After a decade as the head coach of ‘Iolani, one of the most successful boys basketball programs in the state, Dean Shimamoto announced his retirement today,
He shared the news this afternoon, not long after speaking with his team, the same one that finished third in the state.
Over the years, the Raiders, by and large, often overachieved, beating taller and bigger teams with more athleticism. They did it the old-fashioned way, putting in reps on the hardwood and in the weight room year-round. This year’s team went 23-12 overall, posting memorable wins over Servite (Calif.), Diamond Bar (Calif.) and OIA champion Moanalua — in the state-tourney quarterfinals. The Raiders eked into the state tourney because the Interscholastic League had three state berths instead of the usual two this season — and after beating Moanalua, nearly knocked out Punahou in the semifinal round.
Letting go was a process for Shimamoto, 42, who has coached at every level at ‘Iolani since his sophomore year of college.
“I talked to the boys today. I let my coaches know last night, my head coaches and staff,” Shimamoto said.
He had some discussions with athletic director Eddie Maruyama earlier in the season.
“I wanted to give him a head’s up. He kind of wanted to let the season finish up and me not worry about it until the season was over. Just do the best you can with the guys we’ve got at becoming successful,” Shimamoto said.
If he had an increasing amount of difficulty being away from his young family, Shimamoto didn’t show it much, if at all.
“I would say I’ve had a few thoughts over the last few years about when my time would come or when it would feel right. About midway through the season, I thought about it more. My kids have more things going on. I started missing out on more things,” he said. “Over the last 10 years, there’s been a lot of great moments and incredible experiences, but with my boys getting older I don’t want to miss out on those same type of experiences with them. I don’t get these years back.”
His wife, Teresa, and sons, ages 7 and 5, have known him and basketball as one identity for all this time.
“For her, she was the one to make sure I was sure. Because really, basketball was around before she was at least in my life. I was already a pretty committed coach even though I was an assistant at the time. She knows it’s a big part of my life,” he said. “Coaches wives, you can’t be a successful coach unless you have an understanding wife and mother. Look at (Maryknoll’s) Kelly Grant, (Punahou’s) Darren Matsuda, (Mid-Pacific’s) Ryan Hirata.”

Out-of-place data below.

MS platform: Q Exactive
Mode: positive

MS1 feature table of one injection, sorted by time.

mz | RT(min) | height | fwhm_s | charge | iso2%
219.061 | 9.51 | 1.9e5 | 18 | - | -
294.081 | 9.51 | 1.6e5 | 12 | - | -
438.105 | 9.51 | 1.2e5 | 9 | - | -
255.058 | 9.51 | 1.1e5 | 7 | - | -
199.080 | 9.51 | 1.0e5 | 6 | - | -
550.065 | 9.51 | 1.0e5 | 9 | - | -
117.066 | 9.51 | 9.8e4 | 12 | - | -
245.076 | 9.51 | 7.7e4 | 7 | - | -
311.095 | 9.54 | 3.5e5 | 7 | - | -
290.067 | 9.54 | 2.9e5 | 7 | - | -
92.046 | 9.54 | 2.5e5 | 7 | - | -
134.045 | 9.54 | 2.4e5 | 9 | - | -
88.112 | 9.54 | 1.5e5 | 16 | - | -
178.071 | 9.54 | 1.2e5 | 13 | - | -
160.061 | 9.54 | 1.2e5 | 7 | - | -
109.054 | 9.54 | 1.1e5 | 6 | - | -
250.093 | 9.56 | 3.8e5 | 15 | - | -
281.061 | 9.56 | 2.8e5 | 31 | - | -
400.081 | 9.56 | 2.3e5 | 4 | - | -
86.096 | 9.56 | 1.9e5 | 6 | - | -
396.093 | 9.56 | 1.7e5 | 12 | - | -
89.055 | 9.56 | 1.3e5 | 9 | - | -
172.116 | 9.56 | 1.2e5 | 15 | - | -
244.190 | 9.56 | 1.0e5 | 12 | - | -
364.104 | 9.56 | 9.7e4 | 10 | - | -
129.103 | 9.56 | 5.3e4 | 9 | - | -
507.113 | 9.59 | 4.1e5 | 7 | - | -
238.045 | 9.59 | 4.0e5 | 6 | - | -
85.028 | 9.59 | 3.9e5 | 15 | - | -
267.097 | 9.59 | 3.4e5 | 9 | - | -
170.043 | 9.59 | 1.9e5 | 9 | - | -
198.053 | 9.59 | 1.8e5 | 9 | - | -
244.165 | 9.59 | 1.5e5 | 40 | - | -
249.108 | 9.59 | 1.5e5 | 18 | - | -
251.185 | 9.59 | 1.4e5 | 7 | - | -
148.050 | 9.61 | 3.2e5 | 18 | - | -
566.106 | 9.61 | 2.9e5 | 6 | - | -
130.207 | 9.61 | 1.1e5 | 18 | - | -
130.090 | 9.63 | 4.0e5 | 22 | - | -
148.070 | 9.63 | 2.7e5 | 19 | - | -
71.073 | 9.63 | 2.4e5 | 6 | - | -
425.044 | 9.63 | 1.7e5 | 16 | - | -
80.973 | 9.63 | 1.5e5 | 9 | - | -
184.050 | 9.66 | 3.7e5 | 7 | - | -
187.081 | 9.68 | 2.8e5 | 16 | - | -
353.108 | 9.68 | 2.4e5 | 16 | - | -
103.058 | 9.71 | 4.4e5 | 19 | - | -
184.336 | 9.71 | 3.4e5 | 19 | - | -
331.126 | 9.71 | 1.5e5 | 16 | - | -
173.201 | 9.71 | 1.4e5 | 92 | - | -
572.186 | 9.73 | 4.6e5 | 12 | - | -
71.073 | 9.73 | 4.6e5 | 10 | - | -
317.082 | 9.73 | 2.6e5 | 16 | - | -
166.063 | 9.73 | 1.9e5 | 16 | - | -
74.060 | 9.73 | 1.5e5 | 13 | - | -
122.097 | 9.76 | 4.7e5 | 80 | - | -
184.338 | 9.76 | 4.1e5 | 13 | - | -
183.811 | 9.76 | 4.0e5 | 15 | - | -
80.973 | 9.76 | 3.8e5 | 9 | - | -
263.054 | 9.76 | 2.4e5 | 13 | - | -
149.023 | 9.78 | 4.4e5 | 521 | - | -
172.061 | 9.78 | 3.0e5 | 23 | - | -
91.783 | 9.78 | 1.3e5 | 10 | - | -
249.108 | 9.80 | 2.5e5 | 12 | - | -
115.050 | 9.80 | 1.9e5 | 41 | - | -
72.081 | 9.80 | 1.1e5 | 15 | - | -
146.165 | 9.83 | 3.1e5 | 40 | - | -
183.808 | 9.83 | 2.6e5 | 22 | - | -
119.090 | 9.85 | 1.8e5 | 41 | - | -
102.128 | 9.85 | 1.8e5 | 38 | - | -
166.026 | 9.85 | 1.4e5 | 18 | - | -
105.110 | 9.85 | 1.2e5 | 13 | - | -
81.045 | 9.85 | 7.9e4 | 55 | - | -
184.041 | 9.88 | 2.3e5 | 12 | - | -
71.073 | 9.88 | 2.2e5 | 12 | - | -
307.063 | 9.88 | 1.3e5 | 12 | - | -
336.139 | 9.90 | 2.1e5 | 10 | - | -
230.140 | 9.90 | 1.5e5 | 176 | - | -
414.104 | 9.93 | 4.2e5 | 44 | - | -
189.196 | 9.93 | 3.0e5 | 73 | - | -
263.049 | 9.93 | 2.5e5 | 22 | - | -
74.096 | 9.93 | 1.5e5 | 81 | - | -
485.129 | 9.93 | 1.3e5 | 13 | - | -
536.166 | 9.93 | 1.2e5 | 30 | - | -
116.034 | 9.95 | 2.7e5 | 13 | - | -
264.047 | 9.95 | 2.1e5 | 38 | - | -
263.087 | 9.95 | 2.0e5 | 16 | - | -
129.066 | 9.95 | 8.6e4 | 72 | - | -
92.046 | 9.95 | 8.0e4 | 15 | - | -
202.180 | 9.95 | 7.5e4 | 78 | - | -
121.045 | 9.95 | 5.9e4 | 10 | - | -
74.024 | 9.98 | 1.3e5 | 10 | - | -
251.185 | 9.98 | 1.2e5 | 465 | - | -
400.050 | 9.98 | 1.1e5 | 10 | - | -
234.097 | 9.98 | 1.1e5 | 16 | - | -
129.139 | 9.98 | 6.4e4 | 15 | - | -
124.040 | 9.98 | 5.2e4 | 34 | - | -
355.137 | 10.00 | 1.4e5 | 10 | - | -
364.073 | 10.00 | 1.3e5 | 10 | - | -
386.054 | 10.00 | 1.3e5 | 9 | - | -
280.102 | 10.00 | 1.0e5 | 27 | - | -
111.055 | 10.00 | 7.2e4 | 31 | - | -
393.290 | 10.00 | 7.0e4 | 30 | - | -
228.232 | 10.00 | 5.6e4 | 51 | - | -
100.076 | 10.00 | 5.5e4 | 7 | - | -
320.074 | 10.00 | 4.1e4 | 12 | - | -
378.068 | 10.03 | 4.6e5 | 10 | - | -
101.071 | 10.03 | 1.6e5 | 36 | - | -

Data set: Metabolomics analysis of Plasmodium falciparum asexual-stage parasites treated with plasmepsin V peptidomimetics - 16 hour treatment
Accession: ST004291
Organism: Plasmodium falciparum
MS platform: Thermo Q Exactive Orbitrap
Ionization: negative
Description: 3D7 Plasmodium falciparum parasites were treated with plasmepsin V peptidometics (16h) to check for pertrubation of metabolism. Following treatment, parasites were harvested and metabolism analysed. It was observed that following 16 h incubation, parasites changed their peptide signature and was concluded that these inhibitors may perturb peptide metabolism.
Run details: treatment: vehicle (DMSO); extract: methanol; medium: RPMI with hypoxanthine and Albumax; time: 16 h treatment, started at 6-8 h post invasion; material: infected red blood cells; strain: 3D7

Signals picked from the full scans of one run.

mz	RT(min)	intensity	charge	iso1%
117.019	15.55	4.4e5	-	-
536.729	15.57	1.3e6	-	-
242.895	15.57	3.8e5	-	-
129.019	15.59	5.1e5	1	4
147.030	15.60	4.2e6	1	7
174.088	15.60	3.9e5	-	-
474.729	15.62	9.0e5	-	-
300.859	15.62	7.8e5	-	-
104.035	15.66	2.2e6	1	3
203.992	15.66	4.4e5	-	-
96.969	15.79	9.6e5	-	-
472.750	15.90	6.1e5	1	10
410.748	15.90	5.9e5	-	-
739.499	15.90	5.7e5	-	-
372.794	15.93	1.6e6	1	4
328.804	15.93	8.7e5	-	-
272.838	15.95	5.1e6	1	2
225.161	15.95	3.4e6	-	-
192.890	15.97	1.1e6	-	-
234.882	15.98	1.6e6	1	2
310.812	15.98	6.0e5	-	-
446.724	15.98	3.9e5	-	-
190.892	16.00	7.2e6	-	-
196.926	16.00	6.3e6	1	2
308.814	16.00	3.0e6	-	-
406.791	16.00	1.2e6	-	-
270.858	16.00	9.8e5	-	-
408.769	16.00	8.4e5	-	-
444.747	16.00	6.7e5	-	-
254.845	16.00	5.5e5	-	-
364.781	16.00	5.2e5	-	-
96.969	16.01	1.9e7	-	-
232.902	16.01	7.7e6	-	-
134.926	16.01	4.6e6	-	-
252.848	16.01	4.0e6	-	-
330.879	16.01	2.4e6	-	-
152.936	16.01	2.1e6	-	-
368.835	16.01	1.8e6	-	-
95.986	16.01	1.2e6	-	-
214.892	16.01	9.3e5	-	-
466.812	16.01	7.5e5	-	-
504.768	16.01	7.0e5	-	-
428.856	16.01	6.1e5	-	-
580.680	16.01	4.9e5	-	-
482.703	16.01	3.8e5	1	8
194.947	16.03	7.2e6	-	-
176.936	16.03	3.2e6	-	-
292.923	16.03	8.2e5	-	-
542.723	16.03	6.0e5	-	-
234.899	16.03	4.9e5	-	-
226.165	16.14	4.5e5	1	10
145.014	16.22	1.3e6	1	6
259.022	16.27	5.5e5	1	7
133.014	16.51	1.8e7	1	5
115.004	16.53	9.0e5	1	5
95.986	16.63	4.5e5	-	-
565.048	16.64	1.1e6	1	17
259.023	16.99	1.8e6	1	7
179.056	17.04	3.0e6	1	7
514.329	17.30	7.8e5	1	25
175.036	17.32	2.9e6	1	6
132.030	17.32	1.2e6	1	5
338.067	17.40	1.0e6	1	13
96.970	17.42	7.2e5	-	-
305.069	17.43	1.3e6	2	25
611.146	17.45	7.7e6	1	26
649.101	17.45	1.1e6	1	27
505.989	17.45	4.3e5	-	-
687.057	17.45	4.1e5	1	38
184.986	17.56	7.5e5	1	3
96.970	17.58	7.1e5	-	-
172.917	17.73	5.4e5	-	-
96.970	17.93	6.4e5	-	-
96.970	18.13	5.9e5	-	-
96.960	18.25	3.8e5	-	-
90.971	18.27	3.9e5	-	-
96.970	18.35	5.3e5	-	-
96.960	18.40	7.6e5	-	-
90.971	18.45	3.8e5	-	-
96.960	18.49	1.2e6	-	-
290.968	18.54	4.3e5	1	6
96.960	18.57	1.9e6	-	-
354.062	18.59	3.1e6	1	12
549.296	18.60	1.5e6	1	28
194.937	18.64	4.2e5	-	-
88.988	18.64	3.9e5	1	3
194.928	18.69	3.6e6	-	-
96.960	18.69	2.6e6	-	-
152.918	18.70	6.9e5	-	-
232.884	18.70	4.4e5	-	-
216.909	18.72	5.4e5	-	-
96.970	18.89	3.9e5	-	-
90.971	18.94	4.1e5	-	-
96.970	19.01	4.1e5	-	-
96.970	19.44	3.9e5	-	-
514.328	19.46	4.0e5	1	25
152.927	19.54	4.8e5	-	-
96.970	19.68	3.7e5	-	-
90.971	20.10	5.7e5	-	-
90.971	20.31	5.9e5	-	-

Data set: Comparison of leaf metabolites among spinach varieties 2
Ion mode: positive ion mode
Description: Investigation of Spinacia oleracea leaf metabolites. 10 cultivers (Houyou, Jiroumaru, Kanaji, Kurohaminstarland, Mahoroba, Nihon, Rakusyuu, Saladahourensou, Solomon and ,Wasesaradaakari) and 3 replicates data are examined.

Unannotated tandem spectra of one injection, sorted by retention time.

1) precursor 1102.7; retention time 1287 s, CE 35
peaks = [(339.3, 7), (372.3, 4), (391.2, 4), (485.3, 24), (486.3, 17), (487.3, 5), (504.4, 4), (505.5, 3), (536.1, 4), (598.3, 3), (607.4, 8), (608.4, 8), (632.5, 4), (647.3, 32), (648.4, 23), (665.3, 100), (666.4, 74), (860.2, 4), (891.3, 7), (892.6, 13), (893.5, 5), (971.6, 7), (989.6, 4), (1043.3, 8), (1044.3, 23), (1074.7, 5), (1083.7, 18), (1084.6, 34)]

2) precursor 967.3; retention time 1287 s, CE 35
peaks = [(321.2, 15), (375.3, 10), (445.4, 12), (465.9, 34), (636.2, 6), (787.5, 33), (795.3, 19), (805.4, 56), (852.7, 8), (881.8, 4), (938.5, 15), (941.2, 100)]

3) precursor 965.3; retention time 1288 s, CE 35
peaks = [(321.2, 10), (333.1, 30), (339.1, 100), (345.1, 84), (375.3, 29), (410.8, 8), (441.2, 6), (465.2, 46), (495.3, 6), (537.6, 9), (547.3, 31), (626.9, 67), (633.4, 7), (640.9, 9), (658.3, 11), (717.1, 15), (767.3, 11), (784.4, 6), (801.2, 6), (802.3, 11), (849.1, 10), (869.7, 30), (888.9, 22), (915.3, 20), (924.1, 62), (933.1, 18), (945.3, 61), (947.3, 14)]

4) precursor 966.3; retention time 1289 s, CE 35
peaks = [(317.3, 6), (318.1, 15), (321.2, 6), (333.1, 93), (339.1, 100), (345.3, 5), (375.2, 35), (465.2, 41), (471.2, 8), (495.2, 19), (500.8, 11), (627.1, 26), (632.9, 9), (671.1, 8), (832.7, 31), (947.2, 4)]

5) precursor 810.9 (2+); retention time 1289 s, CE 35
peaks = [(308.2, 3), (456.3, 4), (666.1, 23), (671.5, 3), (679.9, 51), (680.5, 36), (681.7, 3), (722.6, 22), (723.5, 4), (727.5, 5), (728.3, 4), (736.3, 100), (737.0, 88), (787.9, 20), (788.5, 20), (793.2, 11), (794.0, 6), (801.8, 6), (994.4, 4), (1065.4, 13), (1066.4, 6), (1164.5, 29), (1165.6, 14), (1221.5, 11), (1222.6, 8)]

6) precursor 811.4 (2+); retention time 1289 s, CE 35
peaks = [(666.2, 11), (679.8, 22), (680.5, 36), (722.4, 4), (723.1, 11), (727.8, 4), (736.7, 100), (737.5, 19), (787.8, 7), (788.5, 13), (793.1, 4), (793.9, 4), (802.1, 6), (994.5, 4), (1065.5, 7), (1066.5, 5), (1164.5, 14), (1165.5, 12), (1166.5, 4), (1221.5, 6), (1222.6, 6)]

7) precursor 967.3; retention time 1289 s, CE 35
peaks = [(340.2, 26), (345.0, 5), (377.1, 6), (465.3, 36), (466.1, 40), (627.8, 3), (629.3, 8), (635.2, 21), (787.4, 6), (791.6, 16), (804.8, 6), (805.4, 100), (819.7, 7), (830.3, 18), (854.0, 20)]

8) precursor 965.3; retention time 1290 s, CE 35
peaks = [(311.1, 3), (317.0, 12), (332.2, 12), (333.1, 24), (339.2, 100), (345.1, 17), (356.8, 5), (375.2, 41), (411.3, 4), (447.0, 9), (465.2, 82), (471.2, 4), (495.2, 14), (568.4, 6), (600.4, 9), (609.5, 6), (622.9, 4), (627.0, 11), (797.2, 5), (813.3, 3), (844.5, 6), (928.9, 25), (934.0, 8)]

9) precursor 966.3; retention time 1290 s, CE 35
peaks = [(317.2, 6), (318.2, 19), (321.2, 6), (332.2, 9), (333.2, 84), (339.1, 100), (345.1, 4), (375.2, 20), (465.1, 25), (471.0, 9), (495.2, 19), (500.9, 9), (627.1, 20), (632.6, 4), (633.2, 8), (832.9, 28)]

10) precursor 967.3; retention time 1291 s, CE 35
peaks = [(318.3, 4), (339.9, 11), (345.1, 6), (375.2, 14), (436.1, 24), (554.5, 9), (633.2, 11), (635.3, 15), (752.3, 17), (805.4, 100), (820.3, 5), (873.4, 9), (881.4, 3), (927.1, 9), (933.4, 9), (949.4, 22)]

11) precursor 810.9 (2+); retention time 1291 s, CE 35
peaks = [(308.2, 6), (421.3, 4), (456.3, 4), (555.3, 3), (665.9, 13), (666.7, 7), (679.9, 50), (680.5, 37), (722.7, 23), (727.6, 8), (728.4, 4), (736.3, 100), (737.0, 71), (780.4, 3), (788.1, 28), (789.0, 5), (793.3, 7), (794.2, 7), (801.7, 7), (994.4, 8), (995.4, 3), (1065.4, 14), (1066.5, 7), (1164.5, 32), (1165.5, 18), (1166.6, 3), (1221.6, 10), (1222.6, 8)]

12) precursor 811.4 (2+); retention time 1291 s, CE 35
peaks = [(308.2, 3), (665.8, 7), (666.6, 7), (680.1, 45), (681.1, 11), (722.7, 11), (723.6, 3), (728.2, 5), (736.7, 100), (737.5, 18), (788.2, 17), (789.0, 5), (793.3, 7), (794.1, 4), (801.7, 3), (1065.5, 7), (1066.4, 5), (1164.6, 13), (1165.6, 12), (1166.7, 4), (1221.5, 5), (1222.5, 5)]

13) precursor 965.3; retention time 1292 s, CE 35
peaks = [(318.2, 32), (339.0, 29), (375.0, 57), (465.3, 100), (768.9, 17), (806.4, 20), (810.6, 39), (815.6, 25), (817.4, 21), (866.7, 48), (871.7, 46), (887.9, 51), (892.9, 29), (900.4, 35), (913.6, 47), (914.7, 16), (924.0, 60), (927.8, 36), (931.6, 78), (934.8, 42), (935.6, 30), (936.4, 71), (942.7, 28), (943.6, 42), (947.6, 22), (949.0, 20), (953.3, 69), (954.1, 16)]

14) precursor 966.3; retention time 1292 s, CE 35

During his 10 years, Shimamoto’s teams won three state championships. The first came in 2010, a 46-43 nail-biter over Kamehameha.
Then came the ’14 crown, another close battle. The Raiders edged a talented Farrington squad 43-40 that season in the final. That year, ‘Iolani switched gears in one of the most impressive chameleon-DNA performances. The Raiders began the season as a high-pace, run-and-gun outfit, but after struggling against the talented Maryknoll Spartans, Shimamoto had his team modify its approach. While most of the ILH kept speeding up, his team was contrarian and bought into a controlled tempo and stellar defense.
In ’16, led by 6-foot-9 Hugh Hogland, the Raiders outlasted Punahou 45-40 in the title game. ‘Iolani reached the semifinals in ’17 and again this season.
Shimamoto has already been busy coaching his sons in youth leagues. He might even be an assistant coach in the near future if asked.
“I’m not naive enough to think I’ll be able to just put it behind me. I’ve been coaching for 23 years and playing for 10 before that, so basketball’s been around me longer than anything I can remember besides my parents and my family,” he said. “It’s not totally going away. I could very well be on the sideline next year as an assistant depending on who gets the job and if they want me to be there. I think I’ll still be involved in coaching, but the burdens of being a head (varsity) coach won’t be there.”
Shimamoto leaves as a content coach, ready to give his family every one of his days and nights now. The task of being ‘Iolani’s boys basketball head coach is a whirlwind.
“We plan the summer league, run it, have practices. Offseason workouts three times a week. A big clinic. Travel and fundraising, all these little pieces are always on your mind. Even if I’m standing there with my kid or my family eating dinner, my mind’s not there. Those types of things make head coaching difficult,” he said.
For Shimamoto, there is no other place to coach besides his alma mater. Not in the past, not in the future. He is, like a good number of coaches at the prep level, uniquely qualified and even overqualified with a resume and vast experience.
“I love high school basketball. It’s a totally different animal from college, not like bringing guys in for your system. It’s easier said than done, but you’ve got to work with what you’ve got,” he said. “Every coach is going to say they’ve got great kids, but at ‘Iolani, we really have great kids and great parents. This is the top of the mountain for me as far as a coaching job.”
Shimamoto’s father, Sonny, once owned Mike’s Engraving and Trophies. He was also a baseball coach, but eventually coached basketball. Sonny Shimamoto went on to coach at Moanalua when Na Menehune won state championships in ’96 and ’97. The head coach there? Eddie Maruyama.